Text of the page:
This was one of the first classes I took at UMass and I still think about it all the time. I was lucky enough to enroll in this class when it was taught by Dr. Alexandrina Deschamps, a distinguished faculty member and the Associate Dean of recruitment and diversity for the Commonwealth Honors college. I had been considering myself a feminist for a while at this point but I didn't know exactly what that meant. This class showed me that the experiences that I have as a woman can be turned into theory to form solidarity and build relationships. I realized the power that I had as a woman and as a student. Further, I got the chance to get to know Professor Deschamps on an academic and personal level. Building relationships with your professors is very important, but it's also fun! Professor Deschamps is an amazing resource and friend to have on campus.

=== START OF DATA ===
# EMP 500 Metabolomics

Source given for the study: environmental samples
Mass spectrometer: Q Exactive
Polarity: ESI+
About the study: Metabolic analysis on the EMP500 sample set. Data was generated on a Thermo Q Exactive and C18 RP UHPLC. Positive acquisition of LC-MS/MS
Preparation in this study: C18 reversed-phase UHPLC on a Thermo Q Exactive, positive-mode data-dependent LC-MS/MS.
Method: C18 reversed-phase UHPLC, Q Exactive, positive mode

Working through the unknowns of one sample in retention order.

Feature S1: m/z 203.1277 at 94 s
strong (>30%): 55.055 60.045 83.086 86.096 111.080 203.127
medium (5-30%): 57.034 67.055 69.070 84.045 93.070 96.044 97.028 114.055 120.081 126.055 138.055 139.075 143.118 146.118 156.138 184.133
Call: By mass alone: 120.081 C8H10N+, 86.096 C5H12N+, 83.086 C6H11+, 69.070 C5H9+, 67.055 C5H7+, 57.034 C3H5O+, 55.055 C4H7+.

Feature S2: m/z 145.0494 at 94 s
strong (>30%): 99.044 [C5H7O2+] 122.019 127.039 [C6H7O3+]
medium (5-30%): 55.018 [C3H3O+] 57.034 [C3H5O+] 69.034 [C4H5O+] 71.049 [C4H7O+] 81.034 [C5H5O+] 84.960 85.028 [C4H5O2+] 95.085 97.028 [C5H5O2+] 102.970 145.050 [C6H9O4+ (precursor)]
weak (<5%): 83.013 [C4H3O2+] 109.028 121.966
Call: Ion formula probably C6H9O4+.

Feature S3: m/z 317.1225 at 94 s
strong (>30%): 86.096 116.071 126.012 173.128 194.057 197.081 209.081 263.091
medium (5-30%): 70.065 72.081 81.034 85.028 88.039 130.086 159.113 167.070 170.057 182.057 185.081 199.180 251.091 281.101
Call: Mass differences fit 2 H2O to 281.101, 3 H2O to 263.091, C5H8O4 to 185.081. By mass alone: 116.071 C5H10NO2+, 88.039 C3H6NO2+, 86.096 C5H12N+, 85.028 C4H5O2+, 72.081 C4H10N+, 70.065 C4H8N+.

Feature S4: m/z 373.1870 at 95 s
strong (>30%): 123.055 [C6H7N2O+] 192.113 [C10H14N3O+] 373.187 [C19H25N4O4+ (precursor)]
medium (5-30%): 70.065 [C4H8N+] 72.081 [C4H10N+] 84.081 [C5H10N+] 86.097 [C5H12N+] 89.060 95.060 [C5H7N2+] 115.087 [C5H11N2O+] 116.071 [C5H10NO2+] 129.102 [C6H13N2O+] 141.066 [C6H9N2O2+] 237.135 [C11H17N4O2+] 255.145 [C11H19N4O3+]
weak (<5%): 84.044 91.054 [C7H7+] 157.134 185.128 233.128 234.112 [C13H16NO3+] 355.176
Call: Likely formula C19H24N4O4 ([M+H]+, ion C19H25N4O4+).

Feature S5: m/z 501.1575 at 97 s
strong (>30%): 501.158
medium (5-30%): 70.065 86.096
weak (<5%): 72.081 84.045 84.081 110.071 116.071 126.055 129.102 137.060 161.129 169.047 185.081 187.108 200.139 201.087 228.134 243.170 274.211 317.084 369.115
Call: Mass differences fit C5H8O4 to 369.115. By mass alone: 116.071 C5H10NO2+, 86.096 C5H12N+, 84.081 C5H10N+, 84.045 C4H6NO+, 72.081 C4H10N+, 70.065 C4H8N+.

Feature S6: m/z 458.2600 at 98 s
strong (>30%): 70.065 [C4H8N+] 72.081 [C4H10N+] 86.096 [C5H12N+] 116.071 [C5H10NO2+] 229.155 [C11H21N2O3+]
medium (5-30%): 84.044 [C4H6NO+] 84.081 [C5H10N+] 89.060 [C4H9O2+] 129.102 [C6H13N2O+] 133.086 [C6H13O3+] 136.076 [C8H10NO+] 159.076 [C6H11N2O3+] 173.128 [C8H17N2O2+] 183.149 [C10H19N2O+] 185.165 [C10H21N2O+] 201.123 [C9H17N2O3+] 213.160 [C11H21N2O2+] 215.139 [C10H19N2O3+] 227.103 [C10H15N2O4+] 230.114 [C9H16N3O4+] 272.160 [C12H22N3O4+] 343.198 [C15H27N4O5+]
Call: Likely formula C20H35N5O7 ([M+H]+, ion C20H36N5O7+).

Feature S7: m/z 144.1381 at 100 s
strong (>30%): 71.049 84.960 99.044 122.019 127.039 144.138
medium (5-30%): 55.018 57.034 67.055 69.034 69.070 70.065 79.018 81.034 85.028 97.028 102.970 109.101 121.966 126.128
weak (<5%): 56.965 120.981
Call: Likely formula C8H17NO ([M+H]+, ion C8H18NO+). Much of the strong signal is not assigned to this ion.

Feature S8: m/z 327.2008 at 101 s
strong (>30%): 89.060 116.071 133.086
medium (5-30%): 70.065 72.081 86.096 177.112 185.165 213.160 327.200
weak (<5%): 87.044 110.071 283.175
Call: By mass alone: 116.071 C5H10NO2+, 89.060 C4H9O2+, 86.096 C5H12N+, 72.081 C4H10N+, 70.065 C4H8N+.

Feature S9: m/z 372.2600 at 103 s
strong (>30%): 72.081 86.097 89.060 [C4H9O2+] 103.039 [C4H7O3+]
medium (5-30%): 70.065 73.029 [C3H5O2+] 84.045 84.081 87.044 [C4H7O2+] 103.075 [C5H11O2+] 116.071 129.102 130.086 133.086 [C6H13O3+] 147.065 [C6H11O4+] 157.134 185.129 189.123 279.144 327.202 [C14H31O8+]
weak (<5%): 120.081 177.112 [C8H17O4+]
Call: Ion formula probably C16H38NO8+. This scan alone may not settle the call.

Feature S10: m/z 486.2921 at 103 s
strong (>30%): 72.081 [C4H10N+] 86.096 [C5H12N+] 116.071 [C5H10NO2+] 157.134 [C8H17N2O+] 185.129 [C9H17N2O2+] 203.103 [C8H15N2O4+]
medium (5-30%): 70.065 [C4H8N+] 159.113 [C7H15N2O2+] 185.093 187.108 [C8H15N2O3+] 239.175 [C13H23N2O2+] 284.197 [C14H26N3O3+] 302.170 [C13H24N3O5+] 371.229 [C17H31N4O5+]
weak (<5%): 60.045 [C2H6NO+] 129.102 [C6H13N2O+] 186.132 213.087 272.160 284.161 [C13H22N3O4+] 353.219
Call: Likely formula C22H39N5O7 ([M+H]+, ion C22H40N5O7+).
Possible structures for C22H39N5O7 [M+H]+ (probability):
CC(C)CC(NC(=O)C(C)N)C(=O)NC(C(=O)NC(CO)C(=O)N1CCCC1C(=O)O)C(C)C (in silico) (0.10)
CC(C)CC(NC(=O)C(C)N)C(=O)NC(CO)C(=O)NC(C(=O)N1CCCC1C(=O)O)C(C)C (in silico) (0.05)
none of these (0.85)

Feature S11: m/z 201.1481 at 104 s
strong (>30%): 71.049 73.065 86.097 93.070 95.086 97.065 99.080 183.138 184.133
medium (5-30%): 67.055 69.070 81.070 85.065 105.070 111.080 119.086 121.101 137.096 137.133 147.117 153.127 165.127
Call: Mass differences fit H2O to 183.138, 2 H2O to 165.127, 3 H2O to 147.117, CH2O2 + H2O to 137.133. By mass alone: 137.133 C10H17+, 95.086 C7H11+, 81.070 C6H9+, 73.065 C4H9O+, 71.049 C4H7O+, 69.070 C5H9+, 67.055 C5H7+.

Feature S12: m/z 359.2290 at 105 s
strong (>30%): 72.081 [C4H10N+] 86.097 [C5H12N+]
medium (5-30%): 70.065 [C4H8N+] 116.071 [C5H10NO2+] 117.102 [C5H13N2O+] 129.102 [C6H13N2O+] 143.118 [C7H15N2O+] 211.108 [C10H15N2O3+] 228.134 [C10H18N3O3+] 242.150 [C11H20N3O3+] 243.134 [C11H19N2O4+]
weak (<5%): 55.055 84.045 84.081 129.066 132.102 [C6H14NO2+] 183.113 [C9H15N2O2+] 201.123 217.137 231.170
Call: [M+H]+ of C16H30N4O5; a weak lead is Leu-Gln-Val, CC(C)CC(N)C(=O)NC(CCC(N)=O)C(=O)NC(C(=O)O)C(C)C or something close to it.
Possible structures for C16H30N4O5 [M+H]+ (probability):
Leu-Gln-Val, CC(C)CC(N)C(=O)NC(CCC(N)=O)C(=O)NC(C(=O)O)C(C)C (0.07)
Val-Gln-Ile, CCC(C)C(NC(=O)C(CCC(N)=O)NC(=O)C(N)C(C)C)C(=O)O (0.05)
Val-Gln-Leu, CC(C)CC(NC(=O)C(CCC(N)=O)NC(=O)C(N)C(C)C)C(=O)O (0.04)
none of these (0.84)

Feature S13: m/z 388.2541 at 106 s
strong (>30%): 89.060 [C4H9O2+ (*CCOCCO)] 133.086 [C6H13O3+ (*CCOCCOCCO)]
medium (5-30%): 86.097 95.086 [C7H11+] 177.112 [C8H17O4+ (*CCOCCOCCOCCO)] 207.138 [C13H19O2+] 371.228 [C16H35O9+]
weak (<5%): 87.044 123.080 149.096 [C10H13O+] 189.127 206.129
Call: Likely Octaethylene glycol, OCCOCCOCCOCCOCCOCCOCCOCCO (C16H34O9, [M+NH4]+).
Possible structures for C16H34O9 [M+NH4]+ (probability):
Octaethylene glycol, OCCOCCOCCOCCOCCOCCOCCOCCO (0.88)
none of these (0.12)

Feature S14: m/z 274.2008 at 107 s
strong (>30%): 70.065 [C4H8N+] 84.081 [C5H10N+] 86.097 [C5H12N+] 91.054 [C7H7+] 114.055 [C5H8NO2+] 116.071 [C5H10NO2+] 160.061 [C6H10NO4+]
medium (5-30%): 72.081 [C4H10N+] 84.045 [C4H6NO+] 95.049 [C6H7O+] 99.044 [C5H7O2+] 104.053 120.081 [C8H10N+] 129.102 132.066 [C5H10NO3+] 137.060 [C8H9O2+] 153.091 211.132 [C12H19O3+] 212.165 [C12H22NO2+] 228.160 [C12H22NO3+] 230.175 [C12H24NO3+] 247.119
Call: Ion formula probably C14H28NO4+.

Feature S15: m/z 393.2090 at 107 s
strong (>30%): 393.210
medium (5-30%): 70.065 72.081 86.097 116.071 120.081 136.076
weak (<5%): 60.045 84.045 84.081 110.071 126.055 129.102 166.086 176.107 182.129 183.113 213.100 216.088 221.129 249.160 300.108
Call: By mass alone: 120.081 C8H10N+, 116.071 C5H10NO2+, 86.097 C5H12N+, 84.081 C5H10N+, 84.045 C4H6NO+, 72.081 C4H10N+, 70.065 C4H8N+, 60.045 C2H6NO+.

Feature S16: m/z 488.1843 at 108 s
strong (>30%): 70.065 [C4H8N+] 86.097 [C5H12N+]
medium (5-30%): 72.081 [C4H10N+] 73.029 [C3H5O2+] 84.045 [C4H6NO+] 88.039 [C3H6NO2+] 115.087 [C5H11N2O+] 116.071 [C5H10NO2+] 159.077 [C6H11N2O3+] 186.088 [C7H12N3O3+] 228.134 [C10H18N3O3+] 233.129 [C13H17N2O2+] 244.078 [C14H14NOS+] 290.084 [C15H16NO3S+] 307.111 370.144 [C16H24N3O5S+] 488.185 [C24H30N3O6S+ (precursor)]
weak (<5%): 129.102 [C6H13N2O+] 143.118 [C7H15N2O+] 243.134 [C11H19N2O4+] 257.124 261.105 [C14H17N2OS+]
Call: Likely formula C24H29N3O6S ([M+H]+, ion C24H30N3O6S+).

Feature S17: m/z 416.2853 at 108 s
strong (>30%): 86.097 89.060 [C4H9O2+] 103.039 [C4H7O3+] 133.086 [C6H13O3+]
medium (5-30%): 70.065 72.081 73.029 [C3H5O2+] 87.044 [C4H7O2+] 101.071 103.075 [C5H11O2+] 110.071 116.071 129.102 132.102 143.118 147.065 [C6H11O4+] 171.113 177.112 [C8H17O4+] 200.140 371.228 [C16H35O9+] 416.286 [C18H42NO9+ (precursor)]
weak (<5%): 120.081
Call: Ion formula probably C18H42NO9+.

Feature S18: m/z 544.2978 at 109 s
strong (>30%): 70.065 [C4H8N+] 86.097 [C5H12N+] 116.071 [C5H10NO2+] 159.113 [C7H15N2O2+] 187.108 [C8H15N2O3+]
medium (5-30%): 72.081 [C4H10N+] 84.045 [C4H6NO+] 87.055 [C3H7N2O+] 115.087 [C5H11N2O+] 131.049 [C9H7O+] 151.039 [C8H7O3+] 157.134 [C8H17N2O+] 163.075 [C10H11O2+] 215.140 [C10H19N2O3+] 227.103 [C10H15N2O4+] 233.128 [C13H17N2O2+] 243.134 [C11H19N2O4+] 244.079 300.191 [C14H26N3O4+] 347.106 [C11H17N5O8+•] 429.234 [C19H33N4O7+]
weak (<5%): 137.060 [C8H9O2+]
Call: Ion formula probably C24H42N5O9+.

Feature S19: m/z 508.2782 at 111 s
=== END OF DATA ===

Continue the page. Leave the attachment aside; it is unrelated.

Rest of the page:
Topics: UMass Amherst
Today, I walked to class without a winter jacket on and it was magical. The past couple of months have been chilly at the University of Massachusetts. Getting to class has meant gathering your will power, covering every inch of bare skin, and braving the cold wind. That's winter in Massachusetts and we all know what we signed up for. But we also know that the year keeps turning and that summer is never too far away. Walking to class today wearing just a sweater and enjoying the mild breeze got me thinking about the warm and beautiful walks and hikes that lie in store for us this summer. One of my favorites is the highest peak in the pioneer valley, Mt. Holyoke.